Wednesday, January 2, 2013

Two Poems


I'd like to love you
there are parts of me I don't think we've met yet
and I would love to explore with you
the dark gods you draw out of the forest of my soul.

At thirty,
I am still no David, nothing so finished,
nor any work as pensive as Rodin's.
I remain rough, unchiseled,
and what an adventure it would be
to see what shape I take beneath your hands.

I would be fascinated to discover
how you would paint me with your fingertips
and what kind of situation I could rise to
forged in your fire, your clever quips
and your sun-hot temper.

I would rather melt in your anger
than be steel in the grip of any other.

I'd like to love you
there are parts of you I don't think we've met yet
and though in ways I know you better
than any of your lovers ever have or will
I would love to explore with you
who you are, who you've been,
and who you are becoming.

After all this time
I still treasure you as though you were words.
I have read and written so much of you
and I want our story to be more than a fiction based in truth,
more than just graffiti on the walls of your heart;
your poet and protagonist, not some vandal in the night.

I want to know you
with the full force of a kitten's curiosity;
dive into the depths of you from the stratosphere;
feel you rush through me, the adrenaline in my veins.

I want to fill myself
with the joy of your discovery,
sate my love for learning by making maps of you
with the care of a cartographer
and measure our satisfaction in the same meter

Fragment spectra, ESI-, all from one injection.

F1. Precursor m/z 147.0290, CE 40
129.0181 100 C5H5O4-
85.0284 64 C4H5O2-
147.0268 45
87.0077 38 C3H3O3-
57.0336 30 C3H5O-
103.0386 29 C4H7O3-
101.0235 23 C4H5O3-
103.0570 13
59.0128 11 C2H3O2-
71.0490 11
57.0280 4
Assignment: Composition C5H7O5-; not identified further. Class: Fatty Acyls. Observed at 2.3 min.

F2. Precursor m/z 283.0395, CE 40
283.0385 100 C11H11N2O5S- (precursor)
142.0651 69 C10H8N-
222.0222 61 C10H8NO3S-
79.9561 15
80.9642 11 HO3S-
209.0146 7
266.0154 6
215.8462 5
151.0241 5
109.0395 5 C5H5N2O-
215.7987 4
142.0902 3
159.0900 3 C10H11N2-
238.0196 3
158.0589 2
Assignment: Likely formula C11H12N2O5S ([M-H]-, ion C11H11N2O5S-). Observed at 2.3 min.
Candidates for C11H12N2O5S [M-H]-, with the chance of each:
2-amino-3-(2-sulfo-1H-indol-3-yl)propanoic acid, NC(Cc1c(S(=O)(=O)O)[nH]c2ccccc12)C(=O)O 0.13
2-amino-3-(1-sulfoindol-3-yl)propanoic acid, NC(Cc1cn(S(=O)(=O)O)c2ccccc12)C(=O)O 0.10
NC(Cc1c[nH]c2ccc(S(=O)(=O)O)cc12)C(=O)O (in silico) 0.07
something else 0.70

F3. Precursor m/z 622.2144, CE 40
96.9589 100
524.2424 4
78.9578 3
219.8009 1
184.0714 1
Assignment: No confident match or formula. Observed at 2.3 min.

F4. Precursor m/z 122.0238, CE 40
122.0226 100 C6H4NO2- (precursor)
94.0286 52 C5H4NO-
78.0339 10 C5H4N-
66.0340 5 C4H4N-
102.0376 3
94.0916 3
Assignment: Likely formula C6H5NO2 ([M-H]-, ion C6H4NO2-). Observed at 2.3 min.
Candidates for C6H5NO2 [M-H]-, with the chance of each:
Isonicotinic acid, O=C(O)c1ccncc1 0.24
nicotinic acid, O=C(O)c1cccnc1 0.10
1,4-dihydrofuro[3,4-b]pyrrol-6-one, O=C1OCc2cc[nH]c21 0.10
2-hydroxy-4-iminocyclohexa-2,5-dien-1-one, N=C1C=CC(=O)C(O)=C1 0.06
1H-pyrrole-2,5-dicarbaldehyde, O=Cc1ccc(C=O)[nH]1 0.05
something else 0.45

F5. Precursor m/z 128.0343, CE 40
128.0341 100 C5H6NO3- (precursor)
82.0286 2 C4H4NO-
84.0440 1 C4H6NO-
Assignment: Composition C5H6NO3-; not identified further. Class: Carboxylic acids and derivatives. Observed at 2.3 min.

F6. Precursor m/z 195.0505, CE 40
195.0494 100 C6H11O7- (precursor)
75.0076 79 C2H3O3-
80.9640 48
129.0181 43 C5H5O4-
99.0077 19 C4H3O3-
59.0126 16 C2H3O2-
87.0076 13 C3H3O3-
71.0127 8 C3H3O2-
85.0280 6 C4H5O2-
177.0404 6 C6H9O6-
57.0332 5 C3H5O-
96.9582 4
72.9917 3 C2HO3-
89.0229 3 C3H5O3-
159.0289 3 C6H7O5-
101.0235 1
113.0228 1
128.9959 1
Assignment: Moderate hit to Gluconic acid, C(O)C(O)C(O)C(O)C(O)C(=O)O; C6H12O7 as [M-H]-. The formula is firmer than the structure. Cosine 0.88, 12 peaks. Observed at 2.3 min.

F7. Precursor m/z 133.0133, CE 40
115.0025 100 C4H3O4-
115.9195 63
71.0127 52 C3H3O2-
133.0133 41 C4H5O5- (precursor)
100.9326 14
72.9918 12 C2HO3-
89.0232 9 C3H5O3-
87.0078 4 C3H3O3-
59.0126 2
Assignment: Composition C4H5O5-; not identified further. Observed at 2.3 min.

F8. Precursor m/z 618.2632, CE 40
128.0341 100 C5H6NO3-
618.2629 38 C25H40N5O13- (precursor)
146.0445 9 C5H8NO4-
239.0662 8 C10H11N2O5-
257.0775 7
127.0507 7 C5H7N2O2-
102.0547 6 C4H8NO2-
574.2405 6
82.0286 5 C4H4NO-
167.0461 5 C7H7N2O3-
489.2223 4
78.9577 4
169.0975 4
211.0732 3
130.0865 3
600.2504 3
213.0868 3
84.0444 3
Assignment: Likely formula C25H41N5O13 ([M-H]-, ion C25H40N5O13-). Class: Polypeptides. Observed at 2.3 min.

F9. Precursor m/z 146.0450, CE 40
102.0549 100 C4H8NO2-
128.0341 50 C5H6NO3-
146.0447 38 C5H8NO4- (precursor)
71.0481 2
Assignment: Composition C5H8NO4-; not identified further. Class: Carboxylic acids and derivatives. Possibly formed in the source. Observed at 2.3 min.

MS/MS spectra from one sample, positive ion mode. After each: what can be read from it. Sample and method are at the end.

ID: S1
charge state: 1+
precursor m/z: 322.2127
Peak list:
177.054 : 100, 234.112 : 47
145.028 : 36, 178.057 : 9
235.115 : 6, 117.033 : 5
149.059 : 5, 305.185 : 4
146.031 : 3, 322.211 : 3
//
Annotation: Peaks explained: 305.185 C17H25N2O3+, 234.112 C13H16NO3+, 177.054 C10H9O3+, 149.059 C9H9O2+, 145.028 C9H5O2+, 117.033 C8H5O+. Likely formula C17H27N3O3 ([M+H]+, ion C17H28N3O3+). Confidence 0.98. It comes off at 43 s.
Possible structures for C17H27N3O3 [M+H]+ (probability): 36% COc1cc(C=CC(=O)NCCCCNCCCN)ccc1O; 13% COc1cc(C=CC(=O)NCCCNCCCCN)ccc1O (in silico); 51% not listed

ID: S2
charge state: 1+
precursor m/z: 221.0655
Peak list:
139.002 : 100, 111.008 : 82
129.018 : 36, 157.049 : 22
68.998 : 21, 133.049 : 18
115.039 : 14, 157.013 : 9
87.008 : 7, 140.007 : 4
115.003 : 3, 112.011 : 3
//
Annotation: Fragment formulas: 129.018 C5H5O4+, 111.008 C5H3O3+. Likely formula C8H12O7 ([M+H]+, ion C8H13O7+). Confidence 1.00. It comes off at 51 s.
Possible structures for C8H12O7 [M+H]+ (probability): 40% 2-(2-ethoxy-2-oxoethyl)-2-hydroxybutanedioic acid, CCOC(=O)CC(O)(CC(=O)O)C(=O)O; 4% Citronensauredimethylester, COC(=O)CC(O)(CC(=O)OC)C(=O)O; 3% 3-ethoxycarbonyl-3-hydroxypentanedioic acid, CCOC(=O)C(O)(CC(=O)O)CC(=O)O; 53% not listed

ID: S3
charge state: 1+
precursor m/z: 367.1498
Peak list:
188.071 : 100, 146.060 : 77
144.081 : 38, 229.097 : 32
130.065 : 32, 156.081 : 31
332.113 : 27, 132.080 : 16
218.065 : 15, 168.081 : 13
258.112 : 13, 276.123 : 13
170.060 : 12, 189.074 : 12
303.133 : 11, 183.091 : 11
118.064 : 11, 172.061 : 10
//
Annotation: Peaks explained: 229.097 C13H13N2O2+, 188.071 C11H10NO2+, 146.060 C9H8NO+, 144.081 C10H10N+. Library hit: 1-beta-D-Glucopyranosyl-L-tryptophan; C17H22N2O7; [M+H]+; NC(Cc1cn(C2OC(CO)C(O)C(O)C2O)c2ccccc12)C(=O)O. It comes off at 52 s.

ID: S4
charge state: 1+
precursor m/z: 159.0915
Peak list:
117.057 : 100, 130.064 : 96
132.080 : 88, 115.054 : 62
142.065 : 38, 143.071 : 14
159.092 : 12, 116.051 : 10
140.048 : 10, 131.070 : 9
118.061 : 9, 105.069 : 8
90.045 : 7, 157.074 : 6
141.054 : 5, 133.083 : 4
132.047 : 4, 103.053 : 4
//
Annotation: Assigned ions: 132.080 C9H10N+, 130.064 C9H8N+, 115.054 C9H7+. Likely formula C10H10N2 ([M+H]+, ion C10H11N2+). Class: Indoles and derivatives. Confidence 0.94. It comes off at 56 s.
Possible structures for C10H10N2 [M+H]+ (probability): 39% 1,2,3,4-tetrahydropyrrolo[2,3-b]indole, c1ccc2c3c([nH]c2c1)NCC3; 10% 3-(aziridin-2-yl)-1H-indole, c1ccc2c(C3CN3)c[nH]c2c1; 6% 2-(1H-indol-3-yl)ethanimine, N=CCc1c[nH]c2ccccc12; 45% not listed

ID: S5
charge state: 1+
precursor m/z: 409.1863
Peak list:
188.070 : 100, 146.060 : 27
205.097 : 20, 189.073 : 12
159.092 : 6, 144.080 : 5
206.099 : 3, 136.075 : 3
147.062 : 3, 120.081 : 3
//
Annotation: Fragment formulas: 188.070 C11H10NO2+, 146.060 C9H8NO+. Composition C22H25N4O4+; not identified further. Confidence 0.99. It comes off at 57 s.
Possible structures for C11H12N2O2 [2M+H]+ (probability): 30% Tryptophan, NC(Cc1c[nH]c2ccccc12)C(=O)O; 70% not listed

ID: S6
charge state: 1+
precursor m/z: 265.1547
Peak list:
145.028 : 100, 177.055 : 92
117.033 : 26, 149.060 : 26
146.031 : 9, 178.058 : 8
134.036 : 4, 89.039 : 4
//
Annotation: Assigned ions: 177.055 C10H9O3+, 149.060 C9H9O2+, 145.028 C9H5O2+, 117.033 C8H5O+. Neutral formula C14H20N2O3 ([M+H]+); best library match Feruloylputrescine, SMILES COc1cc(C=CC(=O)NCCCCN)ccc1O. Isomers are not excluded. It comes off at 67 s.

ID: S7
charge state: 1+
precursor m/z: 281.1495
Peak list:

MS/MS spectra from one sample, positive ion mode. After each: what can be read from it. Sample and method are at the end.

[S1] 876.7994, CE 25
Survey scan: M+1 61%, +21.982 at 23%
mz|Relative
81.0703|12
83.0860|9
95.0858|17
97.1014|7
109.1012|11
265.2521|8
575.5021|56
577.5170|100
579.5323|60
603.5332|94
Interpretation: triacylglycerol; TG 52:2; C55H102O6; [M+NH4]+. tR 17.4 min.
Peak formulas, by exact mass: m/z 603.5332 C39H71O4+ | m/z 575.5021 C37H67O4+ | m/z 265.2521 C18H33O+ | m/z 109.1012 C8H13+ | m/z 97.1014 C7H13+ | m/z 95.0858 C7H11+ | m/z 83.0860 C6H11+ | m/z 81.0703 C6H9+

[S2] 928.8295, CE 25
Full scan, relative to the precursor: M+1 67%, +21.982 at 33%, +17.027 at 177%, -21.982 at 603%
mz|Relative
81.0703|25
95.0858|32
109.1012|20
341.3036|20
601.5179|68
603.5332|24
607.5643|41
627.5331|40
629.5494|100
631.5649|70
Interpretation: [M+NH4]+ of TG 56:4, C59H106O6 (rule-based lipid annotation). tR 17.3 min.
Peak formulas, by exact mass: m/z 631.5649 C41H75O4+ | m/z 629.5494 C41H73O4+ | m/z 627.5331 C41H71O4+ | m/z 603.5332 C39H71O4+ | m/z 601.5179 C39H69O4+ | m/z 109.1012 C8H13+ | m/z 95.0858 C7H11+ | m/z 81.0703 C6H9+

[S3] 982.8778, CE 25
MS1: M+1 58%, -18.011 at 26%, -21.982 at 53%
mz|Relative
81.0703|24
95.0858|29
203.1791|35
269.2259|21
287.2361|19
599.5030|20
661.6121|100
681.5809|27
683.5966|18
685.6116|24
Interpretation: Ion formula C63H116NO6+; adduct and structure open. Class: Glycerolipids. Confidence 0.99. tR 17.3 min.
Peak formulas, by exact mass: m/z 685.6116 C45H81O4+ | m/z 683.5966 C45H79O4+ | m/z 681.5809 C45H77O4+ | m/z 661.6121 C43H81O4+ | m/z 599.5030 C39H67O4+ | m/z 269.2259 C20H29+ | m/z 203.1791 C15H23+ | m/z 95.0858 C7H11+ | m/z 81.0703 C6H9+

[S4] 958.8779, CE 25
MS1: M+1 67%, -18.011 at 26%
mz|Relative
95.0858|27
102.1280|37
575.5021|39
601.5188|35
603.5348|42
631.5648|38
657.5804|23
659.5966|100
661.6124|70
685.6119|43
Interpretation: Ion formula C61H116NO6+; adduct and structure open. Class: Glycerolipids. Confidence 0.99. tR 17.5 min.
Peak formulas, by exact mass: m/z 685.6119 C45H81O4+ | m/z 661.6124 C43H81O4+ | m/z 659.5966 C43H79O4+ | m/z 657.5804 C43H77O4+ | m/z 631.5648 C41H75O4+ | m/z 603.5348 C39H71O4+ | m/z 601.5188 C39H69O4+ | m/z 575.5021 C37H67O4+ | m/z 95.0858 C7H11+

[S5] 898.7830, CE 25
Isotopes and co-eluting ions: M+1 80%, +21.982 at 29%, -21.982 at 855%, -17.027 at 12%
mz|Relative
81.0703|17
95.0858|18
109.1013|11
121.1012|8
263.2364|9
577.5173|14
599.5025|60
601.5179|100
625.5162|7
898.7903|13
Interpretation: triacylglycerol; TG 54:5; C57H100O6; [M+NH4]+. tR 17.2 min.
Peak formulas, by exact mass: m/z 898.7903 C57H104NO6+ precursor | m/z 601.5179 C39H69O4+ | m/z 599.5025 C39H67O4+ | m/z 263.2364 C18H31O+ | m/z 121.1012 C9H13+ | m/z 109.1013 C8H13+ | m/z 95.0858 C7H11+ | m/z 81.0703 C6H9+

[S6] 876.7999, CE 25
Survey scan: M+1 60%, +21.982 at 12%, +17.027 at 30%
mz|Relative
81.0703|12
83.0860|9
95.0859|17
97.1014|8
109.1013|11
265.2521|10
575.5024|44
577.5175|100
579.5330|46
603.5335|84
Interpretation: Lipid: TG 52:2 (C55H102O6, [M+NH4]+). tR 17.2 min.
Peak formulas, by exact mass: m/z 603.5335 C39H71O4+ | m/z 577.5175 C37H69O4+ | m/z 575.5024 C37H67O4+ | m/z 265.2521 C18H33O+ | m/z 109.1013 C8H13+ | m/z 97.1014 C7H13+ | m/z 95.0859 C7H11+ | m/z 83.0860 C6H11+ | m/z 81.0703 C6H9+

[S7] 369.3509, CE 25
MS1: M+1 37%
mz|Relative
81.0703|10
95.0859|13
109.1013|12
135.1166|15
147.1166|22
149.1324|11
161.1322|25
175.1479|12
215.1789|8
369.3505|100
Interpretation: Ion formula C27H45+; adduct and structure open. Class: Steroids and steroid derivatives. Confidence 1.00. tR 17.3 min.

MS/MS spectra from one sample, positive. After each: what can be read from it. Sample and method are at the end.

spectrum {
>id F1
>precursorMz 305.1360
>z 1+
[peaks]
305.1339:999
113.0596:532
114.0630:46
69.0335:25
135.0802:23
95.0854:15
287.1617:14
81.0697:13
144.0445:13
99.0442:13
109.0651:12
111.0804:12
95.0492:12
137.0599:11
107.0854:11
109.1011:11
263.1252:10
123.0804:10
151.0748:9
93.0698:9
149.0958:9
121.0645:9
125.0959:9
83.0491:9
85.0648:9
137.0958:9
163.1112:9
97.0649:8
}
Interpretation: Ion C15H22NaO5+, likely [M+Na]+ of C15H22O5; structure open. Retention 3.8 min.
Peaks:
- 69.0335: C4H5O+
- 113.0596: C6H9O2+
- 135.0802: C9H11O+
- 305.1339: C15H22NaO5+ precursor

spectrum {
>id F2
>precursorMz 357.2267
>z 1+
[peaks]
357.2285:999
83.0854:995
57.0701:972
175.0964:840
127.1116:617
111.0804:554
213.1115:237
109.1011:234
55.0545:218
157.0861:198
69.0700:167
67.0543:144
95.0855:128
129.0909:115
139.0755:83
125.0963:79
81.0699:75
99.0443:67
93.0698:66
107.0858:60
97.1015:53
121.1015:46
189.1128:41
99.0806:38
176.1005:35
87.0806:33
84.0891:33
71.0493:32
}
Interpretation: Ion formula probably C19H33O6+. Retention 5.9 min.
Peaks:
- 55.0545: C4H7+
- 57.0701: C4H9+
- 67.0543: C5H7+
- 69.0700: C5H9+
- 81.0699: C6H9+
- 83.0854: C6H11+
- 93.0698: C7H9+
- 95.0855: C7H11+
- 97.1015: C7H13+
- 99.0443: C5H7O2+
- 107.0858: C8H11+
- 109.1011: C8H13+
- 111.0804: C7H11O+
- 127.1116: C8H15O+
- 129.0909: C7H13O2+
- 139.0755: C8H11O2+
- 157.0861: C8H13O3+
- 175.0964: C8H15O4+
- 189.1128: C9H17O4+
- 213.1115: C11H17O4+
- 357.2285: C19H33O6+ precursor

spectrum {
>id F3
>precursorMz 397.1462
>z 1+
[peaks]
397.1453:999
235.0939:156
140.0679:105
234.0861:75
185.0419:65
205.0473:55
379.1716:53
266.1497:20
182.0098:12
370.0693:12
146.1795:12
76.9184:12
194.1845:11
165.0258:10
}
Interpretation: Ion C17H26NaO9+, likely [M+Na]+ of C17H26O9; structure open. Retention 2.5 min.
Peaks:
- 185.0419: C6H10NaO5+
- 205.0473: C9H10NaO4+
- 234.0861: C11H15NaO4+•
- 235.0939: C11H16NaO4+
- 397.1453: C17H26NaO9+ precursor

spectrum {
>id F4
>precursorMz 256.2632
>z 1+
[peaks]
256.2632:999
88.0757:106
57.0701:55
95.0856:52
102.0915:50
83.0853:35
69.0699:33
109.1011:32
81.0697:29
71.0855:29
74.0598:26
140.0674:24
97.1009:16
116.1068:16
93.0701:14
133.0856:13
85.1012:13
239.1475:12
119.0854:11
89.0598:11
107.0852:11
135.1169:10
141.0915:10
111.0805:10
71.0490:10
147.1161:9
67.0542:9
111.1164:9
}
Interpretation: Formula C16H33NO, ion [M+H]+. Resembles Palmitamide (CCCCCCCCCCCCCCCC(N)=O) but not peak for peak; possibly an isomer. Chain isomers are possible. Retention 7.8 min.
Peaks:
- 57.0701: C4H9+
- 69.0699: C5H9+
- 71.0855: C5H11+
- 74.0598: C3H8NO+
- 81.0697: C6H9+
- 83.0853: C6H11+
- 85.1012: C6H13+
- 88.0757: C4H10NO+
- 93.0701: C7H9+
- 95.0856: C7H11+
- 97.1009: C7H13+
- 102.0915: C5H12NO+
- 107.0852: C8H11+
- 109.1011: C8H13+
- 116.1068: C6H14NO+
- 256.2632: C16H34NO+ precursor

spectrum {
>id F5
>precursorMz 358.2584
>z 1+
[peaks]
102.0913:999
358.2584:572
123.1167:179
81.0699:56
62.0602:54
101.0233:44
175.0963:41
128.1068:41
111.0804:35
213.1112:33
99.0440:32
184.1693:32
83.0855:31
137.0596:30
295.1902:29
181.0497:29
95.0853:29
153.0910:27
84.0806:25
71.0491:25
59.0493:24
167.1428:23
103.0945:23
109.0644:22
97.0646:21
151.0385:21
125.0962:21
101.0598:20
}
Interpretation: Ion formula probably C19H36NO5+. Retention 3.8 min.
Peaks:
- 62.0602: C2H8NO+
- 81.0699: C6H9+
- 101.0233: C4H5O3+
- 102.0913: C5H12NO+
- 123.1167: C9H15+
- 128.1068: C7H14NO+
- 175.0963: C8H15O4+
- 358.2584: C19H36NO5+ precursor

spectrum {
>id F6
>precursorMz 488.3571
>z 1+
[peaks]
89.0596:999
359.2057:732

in which Aristotle weighed a life


Who knew that in this day and age
we could still find courtly love?
When you need me, I'll be there,
your knight in shining error.
I'm a little bruised and my armor rather tarnished.
I've tilted at a few windmills in my time.
What can I say? They looked like dragons,
but I wouldn't think twice to break a lance
on a few more vanes for you.

My sword's been in its sheath a while
and my shield's a little battered.
My heraldry's a Rorschach rampant,
but I'll let you decide
whether it is hare, dormouse, or hatter.

Yet no matter the stains upon my tunic,
the holes in my mail or the pot on my head,
if you'll tie your favor on my arm
I'll be the Lancelot to your Guenevere,
the Tristan to your Isolde.
If Camelot went down in flames tonight,
six hundred years from now
they'd still tell stories of how I was yours
for I will always be
your knight in shining error.

Even if I fail you, if the windmill, err, the dragon wins
and fate unhorses me again
I'll get back on and take up my quest once more.
I may do the wrong right thing,
or do all the wrongs things right
but I'll save chivalry from it's dying breath
and keep its banner flying
while I charge headlong with your name on my lips
into my next hopeless song.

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